What does that mean, “Is it a movie?” We hear it in pitch meetings, from producers and agents, really all over the place. It is a Sword of Damocles used to fend of approaching concepts. The question isn’t really even a question. It is the listener’s assertion that your idea/script/pitch is not worthy of a 60 million dollar investment from the listener’s studio or from anyone else’s. It is a pronouncement that your idea fails to contain some basic element contained in every movie that should ever have been made and every movie that should ever be made in the future. The very question itself suggests that your concept should be taken out with the trash. When you hear, “But is it a movie?”, pack your bags, make nice for the next time, and get on the bus home.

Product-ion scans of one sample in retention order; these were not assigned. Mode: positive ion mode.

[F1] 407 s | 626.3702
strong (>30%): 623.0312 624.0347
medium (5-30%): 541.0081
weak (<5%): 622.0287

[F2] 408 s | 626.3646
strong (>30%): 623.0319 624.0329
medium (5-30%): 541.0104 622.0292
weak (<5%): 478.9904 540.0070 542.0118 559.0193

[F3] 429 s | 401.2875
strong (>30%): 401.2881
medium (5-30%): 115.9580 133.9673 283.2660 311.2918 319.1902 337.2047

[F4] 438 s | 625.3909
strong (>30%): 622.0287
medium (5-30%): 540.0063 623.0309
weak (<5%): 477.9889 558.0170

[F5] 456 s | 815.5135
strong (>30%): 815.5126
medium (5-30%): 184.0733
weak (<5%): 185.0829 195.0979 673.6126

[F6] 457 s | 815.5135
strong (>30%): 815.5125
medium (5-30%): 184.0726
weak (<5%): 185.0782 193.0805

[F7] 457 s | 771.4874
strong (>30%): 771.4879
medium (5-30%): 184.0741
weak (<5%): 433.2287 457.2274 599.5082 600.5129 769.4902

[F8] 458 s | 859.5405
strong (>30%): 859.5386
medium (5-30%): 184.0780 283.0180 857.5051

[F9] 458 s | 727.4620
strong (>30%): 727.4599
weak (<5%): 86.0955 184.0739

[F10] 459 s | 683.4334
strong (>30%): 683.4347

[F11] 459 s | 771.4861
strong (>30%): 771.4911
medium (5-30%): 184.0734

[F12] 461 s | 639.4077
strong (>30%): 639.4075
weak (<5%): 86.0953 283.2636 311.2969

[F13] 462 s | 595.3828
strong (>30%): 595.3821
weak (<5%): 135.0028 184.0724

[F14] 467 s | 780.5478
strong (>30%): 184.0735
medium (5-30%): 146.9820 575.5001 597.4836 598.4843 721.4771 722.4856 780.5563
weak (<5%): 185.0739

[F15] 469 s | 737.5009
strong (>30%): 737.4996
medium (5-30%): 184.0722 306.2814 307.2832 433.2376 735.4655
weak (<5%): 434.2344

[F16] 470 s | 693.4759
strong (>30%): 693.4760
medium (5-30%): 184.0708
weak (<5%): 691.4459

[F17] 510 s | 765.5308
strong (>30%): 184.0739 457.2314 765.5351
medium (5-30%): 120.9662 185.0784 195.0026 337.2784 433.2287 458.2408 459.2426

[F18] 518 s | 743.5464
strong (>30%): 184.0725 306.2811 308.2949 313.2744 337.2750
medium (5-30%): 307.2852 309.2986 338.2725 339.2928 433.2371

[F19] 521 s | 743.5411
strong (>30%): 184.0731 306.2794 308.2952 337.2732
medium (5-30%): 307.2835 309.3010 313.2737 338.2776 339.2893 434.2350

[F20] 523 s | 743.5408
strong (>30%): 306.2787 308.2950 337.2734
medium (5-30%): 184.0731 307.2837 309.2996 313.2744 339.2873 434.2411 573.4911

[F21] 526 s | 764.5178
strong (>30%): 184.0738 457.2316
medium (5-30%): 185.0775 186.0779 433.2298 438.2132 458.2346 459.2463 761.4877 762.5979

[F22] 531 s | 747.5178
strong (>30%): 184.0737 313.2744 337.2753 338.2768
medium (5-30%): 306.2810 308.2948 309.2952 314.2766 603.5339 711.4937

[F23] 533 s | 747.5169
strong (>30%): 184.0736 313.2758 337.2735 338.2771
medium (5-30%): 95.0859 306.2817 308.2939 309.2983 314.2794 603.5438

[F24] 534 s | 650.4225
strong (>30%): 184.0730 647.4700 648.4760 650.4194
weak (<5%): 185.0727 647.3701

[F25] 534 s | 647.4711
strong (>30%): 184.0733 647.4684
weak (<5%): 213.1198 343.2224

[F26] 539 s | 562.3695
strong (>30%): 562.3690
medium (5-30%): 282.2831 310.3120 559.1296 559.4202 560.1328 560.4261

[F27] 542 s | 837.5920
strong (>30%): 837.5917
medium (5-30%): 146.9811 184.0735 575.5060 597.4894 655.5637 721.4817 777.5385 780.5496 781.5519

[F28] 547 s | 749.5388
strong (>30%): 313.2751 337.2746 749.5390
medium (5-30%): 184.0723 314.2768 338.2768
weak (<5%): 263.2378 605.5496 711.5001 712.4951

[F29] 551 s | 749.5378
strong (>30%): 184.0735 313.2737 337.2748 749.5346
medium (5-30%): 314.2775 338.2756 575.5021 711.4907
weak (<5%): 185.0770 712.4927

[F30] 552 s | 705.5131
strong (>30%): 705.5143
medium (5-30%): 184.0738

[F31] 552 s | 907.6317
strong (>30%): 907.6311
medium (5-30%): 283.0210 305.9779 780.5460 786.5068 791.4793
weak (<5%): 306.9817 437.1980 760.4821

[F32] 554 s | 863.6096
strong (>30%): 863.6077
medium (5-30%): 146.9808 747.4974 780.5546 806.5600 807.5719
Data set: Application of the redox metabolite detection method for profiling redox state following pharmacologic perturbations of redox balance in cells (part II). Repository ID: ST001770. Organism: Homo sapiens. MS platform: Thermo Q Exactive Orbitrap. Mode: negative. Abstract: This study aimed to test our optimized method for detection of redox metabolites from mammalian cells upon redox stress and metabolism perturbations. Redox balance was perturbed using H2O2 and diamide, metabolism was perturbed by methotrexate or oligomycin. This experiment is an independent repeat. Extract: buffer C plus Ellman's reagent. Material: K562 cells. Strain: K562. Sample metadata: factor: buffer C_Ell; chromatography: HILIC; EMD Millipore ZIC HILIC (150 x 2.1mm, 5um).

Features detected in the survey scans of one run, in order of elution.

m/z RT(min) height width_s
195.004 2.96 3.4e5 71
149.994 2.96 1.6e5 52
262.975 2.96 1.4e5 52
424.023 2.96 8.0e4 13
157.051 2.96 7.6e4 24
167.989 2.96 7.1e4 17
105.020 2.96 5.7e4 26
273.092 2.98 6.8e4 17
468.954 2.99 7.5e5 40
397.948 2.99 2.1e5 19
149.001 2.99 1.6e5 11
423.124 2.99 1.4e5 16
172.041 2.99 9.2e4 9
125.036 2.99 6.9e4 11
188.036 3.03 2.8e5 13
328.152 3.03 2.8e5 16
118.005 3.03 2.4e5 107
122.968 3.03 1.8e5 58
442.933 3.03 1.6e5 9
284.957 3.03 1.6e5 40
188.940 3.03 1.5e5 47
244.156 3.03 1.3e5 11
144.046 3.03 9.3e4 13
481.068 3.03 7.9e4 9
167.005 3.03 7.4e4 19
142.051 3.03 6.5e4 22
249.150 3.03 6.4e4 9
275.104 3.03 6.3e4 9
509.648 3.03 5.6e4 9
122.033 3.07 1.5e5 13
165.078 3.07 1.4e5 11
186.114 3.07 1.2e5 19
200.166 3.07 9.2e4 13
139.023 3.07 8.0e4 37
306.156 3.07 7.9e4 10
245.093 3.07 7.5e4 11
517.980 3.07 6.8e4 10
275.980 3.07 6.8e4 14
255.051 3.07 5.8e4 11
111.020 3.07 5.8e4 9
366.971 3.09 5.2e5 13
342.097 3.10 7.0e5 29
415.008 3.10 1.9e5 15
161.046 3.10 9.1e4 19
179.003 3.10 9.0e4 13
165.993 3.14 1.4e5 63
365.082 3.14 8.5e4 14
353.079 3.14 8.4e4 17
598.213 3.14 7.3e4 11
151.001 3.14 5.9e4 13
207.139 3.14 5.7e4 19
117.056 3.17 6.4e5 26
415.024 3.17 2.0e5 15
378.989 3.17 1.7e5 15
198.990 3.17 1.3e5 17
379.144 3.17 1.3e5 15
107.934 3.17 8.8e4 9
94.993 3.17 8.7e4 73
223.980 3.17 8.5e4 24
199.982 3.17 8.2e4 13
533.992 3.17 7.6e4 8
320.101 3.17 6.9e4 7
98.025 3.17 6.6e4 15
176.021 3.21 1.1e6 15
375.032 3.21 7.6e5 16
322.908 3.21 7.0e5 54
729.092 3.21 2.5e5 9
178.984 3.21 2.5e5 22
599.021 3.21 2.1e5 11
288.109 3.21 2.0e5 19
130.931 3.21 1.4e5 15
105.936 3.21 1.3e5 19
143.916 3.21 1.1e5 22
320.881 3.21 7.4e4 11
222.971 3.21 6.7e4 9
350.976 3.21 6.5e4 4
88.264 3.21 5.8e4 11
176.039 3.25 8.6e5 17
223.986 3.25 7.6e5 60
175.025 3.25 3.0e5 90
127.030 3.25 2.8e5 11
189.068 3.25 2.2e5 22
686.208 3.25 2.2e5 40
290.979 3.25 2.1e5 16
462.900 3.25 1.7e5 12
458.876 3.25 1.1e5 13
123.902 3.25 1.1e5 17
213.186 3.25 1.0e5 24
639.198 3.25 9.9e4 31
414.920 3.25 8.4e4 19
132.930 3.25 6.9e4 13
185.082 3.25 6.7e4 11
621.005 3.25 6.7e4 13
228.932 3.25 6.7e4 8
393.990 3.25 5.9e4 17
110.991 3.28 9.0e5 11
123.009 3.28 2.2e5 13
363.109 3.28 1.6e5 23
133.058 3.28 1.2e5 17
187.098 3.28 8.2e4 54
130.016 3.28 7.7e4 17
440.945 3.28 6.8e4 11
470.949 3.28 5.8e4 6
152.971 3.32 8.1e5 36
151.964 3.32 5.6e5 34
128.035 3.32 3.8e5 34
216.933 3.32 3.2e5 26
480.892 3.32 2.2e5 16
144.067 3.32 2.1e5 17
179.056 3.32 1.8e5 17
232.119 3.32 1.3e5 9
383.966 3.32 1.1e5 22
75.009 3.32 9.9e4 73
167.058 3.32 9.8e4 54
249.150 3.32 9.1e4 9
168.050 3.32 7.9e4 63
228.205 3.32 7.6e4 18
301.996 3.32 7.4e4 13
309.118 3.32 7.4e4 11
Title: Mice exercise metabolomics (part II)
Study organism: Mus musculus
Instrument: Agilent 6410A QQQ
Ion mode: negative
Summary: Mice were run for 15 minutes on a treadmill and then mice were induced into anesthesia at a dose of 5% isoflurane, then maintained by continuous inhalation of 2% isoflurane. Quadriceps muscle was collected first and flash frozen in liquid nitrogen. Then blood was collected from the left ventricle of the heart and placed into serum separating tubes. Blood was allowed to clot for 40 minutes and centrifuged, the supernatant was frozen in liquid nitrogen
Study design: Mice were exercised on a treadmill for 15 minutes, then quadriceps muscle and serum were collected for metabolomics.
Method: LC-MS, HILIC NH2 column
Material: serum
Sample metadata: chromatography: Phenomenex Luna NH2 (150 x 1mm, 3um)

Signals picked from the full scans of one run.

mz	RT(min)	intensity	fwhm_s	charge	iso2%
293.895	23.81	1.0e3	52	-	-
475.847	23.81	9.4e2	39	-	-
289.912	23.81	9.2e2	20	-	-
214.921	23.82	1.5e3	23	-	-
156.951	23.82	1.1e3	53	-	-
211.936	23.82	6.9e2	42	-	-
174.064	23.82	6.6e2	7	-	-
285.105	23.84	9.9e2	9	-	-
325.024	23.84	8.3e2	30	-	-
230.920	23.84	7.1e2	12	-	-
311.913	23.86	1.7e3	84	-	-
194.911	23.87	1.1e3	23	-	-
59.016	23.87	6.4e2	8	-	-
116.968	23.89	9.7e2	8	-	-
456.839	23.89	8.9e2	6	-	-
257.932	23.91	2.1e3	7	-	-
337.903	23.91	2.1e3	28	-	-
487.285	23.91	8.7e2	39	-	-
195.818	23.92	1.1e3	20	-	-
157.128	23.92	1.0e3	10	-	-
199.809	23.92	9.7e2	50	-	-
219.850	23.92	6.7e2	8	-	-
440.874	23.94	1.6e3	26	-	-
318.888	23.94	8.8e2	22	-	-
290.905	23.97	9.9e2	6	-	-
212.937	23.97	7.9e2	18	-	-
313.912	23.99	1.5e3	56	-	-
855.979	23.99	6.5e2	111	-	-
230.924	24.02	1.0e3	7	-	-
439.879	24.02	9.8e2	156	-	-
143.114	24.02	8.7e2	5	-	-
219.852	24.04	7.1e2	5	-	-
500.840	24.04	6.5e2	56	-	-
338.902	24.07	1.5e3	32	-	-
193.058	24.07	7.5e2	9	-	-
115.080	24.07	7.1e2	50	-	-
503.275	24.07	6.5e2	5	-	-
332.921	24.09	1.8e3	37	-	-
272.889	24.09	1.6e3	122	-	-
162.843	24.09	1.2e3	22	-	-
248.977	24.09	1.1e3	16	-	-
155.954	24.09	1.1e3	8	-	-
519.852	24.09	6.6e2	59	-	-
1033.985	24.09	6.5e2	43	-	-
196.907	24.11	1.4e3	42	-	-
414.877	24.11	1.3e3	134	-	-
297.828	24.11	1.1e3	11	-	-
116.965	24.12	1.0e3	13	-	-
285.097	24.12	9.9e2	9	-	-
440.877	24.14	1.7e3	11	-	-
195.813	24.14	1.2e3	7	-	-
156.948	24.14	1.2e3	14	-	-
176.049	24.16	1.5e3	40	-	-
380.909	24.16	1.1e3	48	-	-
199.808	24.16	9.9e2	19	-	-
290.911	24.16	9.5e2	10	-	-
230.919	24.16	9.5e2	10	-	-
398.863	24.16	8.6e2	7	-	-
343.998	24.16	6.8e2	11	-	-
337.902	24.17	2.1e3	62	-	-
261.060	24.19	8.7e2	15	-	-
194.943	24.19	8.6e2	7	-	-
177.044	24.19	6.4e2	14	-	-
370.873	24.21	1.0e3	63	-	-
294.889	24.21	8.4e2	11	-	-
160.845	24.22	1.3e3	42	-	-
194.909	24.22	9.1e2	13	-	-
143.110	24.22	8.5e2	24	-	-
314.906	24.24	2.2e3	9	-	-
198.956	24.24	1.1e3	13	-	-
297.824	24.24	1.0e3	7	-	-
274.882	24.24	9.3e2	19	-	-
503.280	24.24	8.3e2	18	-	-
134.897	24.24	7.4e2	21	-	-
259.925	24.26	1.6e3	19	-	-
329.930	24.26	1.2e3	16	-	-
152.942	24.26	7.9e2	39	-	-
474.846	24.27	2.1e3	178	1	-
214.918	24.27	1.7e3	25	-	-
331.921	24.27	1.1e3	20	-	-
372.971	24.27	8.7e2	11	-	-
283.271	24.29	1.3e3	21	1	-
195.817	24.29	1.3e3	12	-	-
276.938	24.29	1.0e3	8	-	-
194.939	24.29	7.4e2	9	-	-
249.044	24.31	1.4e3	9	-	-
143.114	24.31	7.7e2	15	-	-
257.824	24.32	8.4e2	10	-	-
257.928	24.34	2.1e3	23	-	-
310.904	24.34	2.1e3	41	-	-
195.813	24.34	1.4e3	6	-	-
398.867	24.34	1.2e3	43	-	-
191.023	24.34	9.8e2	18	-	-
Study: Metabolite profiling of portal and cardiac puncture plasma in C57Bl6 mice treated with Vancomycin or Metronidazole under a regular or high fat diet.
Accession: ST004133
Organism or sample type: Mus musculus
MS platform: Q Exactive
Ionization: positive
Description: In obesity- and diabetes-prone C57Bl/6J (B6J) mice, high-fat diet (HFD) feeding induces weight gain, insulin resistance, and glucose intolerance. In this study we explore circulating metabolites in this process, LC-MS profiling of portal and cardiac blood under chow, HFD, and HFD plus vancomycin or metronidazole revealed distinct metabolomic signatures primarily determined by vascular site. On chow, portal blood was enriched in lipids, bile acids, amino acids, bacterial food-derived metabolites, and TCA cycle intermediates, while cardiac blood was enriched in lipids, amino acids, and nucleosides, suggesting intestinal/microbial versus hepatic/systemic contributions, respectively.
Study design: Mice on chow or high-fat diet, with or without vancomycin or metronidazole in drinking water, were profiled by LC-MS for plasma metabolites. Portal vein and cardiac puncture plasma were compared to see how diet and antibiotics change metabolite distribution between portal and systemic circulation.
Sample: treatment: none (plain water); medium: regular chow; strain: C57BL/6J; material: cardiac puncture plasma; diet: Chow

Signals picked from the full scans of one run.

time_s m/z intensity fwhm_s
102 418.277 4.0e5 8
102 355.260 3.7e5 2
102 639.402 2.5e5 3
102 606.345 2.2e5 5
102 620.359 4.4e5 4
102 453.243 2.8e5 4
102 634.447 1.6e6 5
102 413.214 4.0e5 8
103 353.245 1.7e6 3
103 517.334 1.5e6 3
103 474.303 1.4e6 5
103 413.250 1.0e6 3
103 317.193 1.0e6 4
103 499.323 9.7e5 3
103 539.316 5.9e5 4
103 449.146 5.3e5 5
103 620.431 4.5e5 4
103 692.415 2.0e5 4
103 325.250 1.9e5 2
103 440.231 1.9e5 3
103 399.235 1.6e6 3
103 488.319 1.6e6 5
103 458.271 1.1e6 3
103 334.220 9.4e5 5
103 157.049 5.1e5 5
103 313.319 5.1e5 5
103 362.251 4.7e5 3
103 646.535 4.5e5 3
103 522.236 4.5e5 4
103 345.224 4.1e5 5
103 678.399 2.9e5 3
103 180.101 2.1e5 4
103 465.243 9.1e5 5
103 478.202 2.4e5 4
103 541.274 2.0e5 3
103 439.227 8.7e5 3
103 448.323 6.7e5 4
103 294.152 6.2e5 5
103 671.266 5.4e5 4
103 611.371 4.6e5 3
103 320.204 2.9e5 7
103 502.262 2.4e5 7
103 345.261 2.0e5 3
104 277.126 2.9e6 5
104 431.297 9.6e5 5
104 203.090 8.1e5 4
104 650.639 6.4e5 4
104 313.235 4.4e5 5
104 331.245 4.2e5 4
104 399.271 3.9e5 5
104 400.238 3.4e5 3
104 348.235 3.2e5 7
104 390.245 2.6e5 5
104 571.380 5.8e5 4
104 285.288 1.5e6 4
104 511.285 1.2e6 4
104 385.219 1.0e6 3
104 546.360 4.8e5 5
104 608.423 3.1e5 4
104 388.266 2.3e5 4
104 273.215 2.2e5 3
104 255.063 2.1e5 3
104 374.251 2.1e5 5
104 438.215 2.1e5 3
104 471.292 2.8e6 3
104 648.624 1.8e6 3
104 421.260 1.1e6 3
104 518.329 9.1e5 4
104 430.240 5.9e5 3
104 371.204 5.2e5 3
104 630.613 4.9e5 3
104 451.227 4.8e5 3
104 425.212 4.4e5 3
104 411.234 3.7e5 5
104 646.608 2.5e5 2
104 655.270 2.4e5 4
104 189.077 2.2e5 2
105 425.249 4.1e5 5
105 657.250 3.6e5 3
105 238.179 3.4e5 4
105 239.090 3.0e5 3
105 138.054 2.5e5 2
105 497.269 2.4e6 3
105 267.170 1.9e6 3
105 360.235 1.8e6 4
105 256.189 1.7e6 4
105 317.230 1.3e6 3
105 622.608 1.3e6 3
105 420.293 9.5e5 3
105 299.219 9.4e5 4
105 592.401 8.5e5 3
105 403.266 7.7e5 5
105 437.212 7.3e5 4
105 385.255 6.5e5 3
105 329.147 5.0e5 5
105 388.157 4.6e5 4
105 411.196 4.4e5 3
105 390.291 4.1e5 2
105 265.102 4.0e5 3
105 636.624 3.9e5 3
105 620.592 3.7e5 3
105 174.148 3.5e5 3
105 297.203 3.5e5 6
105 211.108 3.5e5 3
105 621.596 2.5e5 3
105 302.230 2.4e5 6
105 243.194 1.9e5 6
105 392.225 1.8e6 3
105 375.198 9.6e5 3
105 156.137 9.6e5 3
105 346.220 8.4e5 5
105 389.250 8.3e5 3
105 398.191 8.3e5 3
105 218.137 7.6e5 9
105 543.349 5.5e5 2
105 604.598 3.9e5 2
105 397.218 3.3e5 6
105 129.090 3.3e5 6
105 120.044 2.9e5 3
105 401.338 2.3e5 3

But what is missing from your idea/pitch/spec that makes it not “a movie”?
This criticism is a particularly tough one. First, any joe can use it and mean anything he or she wants. Sometimes, it’s used just to avoid telling you the hard truth about your script, pitch or idea. Remember, producers aren’t out there to train you. They want to find the next picture and get it made. Second, to a large degree, execs who use this do so specifically to avoid thinking in terms of specific analysis. Something like, “If it walks like a duck and quacks like a duck, it’s a duck. That’s all I can tell you.”
So what do you do if you begin to get this response? Look at your story. Is it clear enough, compelling enough? Is your presentation being understood? Why? Because maybe, just maybe, the exec is right about your pitch. It isn’t yet a movie.